According to research from the University of British Columbia and Massachusetts Institute of Technology, jobs in the information technology (IT) field — cybersecurity, big data and computer software — offer American workers longer-lasting financial stability than other fields.

"The future of jobs is in IT, and IT-intensive tasks" said Giovanni Gallipoli, co-author and associate professor from the Vancouver School of Economics at UBC. "Growth and productivity in jobs involving IT tasks are very strong, and workers who can perform such tasks have a clear competitive advantage in the labour market."

In fact, the well-documented slowdown in employment and wage gains affecting other fields has not carried over to IT sector at all, according the team’s findings. Over the last two decades, IT-intensive occupations grew by almost 20% (between 2004 and 2017) while other unrelated industries grew just over 2% during that same timeframe.

"While there is clear evidence that earnings growth for Americans with college degrees has somewhat flattened since 2000, earnings have actually grown significantly for individuals working in jobs involving IT tasks," said Gallipoli. "Both companies and workers stand to benefit if they invest in IT education."

While the manufacturing industry is among those industries experiencing a decline, some manufacturing jobs involving IT tasks have also increased in number.

"Companies often report troubles finding enough workers for IT-intensive tasks," said MIT's Christos Makridis, the study's co-author. "This suggests the presence of a skills gap for jobs with digital and technical requirements. The insufficient number of job candidates able to perform complex IT tasks suggests the possibility of workers' mismatches in the labour market. It also suggests the need for additional training, whether formal or on the job, like apprenticeships, that focuses on the skills that are most in demand."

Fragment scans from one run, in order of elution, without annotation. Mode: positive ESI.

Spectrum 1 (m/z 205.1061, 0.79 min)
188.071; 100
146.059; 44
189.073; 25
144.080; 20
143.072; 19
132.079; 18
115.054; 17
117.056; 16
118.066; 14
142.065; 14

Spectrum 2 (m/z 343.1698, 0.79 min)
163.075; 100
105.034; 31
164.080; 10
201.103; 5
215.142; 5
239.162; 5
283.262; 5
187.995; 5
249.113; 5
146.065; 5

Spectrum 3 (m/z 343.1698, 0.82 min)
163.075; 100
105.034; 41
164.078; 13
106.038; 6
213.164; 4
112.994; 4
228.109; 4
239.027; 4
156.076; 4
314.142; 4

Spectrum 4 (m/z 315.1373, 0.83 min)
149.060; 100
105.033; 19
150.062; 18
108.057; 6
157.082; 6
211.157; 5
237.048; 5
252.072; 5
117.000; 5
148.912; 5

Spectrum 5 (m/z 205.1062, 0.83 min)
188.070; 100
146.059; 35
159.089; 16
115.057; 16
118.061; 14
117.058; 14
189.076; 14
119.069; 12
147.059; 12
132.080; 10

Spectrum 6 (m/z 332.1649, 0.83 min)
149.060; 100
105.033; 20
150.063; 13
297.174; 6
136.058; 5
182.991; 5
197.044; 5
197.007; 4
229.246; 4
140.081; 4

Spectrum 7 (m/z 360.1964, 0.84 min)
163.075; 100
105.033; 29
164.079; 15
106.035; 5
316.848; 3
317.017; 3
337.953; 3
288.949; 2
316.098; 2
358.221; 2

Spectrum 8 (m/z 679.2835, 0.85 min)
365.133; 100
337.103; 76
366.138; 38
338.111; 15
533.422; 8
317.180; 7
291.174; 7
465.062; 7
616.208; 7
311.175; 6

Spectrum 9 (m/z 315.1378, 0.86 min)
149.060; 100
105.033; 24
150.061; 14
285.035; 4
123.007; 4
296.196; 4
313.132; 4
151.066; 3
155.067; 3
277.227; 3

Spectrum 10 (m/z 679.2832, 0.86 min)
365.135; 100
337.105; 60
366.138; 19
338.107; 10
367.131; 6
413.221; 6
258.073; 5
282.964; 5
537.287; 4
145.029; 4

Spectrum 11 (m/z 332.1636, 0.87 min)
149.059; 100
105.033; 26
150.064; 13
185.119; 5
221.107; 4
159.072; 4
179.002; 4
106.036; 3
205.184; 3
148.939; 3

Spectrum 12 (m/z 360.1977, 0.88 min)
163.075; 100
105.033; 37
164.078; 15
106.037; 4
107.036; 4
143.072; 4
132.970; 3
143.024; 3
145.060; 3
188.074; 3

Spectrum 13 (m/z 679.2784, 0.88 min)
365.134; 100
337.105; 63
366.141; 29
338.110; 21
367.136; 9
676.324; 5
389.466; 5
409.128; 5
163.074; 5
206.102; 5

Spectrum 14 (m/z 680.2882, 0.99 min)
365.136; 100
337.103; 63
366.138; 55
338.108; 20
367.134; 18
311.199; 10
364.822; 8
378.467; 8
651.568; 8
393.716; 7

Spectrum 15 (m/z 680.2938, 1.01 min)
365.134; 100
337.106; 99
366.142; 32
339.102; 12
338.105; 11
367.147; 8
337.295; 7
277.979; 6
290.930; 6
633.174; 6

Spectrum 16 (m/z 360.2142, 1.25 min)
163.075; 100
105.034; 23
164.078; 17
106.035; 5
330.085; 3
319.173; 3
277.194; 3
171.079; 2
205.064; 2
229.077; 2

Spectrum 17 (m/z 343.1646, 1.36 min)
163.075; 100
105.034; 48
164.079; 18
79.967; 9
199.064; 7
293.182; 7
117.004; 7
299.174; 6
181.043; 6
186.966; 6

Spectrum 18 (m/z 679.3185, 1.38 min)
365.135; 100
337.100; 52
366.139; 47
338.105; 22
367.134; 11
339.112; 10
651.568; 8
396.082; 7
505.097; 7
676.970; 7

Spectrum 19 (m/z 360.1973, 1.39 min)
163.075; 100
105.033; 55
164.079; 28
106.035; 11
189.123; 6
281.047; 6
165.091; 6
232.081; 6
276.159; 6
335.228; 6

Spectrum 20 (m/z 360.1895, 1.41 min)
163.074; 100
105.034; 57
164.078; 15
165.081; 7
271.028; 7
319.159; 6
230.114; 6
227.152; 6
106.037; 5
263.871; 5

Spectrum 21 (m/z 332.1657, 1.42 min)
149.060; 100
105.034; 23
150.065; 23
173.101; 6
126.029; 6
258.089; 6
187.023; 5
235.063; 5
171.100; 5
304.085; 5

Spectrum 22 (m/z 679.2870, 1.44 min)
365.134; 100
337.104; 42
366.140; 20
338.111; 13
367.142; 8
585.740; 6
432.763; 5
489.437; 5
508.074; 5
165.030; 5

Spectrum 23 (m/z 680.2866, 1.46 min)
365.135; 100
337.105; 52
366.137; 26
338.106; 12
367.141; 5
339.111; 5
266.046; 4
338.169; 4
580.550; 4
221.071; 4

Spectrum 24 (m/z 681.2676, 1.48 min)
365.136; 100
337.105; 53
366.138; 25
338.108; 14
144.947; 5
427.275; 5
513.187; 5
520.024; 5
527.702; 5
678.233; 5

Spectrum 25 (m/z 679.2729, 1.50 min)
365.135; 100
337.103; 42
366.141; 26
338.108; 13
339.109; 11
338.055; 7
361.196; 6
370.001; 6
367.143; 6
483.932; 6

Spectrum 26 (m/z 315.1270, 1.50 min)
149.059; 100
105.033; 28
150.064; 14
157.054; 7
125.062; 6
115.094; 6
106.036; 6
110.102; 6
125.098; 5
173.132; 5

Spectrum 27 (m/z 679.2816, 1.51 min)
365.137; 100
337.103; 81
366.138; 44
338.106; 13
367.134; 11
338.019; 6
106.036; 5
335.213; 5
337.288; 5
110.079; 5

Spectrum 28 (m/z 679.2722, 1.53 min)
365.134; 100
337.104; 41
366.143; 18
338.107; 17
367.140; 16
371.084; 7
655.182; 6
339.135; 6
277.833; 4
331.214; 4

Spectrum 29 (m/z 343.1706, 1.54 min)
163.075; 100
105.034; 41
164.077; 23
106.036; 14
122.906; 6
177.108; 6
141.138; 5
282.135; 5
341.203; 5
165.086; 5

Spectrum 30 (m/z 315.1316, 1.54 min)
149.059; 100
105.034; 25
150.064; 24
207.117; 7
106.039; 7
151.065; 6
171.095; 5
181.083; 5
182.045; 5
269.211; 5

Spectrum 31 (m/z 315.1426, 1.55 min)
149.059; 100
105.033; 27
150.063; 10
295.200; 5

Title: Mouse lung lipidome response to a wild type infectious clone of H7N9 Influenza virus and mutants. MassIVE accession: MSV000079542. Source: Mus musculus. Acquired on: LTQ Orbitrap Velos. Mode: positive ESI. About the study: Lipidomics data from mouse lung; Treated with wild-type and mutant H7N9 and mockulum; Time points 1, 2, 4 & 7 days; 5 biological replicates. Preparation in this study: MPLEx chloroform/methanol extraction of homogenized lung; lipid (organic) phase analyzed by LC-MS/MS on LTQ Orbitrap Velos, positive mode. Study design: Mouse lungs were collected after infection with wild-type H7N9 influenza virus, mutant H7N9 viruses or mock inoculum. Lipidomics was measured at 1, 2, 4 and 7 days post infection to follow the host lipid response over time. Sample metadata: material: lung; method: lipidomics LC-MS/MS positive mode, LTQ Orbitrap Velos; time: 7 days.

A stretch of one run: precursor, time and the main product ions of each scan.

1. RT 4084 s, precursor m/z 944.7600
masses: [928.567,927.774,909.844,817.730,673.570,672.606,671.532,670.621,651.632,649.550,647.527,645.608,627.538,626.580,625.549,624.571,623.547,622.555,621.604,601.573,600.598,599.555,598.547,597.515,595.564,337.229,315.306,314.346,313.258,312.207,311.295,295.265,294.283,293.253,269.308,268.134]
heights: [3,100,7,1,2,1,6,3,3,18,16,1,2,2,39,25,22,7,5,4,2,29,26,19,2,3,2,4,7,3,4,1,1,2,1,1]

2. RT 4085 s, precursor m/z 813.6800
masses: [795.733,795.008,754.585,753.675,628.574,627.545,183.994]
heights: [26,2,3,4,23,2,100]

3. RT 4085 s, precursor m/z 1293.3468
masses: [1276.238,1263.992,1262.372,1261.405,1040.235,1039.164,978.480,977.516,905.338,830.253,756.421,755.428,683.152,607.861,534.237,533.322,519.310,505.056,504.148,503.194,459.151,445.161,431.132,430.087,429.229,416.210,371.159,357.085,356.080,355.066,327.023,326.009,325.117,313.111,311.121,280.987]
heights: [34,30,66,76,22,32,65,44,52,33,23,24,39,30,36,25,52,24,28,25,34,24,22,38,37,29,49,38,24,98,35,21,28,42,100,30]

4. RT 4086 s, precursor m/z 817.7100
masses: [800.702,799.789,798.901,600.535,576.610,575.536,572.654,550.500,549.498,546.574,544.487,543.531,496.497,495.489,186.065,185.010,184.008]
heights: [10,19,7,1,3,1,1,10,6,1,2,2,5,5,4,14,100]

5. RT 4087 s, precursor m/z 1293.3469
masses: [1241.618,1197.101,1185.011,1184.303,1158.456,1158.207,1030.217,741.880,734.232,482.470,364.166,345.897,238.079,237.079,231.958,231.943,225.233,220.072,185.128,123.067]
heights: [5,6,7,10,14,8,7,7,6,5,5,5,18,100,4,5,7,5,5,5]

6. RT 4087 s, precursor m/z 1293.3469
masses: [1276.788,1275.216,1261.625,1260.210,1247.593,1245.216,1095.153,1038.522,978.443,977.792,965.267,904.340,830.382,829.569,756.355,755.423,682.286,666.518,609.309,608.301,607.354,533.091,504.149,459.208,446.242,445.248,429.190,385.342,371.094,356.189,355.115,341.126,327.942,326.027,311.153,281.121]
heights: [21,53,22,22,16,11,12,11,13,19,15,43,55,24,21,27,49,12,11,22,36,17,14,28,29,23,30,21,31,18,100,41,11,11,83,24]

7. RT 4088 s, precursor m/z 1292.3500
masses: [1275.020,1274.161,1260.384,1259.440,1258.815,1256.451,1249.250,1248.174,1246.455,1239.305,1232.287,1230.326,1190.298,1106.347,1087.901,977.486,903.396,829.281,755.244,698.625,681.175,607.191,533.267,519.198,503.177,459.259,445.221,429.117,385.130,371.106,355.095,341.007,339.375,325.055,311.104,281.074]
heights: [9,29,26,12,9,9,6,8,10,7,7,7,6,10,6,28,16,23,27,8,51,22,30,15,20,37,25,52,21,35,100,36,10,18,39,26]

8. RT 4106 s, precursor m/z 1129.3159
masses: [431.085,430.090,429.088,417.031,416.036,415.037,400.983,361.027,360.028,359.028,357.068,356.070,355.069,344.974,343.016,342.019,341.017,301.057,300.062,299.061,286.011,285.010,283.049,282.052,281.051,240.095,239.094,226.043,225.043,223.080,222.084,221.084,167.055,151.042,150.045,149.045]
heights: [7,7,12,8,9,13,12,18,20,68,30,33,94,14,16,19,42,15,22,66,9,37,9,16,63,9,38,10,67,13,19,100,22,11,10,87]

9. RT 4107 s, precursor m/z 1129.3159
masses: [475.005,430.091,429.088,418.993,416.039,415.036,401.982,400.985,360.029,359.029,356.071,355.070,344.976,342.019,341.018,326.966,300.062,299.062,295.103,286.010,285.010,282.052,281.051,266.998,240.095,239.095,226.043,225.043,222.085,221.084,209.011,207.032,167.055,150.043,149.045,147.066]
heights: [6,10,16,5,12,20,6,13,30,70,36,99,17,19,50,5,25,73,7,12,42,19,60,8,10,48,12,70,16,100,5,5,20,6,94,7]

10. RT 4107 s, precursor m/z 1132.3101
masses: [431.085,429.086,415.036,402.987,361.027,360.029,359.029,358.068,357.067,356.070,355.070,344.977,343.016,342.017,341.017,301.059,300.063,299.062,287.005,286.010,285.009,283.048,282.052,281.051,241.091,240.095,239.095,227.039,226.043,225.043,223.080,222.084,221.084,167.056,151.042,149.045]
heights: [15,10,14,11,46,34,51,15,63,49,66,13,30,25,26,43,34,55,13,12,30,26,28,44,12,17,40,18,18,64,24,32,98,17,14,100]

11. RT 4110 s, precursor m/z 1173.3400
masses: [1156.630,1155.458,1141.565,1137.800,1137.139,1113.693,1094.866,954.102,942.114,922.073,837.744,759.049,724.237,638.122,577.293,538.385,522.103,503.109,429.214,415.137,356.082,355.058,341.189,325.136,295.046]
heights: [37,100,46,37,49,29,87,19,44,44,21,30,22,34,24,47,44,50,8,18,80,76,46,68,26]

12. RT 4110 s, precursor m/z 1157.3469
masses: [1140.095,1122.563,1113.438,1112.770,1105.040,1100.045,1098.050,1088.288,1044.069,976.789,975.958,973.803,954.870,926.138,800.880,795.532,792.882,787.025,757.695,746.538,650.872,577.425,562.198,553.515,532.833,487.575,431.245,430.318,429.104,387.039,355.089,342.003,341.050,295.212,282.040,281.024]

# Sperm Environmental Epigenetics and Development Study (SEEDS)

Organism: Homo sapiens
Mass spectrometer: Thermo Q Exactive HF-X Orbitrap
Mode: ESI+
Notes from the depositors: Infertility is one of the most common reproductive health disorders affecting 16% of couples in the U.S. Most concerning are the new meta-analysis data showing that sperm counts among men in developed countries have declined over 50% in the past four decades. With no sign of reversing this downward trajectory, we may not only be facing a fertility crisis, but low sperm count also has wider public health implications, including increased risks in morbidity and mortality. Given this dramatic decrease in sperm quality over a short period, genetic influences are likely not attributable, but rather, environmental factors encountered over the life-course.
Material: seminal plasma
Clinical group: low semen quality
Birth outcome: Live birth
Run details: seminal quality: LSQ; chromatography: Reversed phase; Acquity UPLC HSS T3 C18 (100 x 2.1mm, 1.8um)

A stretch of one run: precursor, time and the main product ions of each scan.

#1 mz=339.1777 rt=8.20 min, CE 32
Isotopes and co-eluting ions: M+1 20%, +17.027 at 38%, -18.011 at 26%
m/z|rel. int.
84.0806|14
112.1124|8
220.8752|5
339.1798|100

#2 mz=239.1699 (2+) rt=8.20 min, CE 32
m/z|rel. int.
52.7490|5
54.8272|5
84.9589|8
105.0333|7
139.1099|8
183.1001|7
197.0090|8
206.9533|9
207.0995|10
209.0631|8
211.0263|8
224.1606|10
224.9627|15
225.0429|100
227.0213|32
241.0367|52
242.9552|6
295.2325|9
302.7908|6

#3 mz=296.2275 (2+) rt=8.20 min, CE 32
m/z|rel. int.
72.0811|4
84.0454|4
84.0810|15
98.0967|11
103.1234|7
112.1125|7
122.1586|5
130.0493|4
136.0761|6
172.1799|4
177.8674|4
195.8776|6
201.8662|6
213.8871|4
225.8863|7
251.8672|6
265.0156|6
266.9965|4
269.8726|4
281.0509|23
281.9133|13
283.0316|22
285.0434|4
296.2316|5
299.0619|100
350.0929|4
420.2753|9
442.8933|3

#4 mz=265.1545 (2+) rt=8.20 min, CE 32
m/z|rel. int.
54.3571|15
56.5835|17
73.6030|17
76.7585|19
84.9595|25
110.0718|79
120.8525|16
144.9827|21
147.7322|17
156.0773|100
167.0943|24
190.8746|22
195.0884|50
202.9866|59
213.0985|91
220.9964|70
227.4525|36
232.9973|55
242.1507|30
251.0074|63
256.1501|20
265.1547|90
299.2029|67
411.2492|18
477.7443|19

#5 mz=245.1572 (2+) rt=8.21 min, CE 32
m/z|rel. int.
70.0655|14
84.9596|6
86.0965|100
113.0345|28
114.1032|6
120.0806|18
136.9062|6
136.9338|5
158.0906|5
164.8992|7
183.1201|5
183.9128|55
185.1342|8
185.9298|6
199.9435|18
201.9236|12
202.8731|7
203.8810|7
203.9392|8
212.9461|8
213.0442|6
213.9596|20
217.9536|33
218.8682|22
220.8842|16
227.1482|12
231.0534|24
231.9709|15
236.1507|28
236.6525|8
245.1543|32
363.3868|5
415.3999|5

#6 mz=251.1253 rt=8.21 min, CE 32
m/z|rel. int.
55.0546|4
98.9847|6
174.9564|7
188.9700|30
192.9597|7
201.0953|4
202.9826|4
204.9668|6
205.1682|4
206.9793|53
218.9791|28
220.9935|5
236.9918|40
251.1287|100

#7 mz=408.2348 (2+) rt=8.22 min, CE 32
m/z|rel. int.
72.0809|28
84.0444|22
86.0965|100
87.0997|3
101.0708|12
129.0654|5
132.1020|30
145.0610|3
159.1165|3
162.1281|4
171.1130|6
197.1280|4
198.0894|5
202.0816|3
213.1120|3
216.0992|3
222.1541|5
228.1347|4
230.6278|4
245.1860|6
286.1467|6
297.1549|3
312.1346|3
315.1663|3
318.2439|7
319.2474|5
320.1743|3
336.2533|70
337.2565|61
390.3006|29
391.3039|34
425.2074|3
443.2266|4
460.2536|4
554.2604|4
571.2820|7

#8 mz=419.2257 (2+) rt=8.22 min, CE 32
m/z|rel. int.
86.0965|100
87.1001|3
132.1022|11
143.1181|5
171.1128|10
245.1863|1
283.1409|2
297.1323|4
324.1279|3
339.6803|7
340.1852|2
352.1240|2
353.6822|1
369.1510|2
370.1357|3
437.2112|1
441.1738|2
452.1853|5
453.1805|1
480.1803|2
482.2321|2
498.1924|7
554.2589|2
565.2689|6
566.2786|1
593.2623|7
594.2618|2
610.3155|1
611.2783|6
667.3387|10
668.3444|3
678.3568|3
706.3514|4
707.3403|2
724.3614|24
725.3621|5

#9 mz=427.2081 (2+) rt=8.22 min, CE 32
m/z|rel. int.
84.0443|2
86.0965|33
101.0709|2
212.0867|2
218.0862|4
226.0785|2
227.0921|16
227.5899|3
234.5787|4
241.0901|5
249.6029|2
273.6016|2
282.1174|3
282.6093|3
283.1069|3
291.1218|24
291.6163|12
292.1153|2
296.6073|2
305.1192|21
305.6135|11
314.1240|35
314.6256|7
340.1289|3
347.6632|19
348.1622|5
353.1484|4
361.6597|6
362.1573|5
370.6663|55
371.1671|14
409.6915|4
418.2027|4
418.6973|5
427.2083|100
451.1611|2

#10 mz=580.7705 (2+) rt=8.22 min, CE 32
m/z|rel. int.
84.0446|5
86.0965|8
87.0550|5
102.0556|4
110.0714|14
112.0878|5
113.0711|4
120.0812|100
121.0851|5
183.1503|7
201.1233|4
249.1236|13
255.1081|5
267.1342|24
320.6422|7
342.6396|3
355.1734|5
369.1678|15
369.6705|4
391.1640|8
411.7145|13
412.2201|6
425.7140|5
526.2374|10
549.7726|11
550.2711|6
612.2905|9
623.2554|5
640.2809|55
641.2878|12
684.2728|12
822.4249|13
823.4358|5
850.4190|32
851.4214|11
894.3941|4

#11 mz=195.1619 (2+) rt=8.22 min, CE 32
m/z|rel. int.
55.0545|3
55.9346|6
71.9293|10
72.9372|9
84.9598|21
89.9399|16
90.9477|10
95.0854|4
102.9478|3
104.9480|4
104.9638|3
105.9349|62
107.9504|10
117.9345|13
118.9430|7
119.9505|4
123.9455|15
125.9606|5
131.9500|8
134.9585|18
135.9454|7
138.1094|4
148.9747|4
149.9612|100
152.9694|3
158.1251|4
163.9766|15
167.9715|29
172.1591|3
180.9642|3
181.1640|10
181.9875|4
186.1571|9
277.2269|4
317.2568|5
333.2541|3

Although much attention has been paid to how automation will impact jobs with robots inevitably replacing workers, researchers caution that little attention has been paid to how technology will affect productivity, wages and structural changes in manufacturing.

"Our research starts to highlight these sizable effects, and the growth in employment demand for certain IT-intensive tasks cannot be easily automated or offshored," Gallipoli said. "The emergence of IT intensive jobs has had a major impact on the structure and on the distribution of wages both within and across sectors."

"As the cost of collecting and processing information continues declining, every company is going to turn into a data science company, whether they like it or not," said Makridis. "That is only going to raise the demand for information technology workers."

The study, Structural Transformation and the Rise of Information Technology, is published in the Journal of Monetary Economics.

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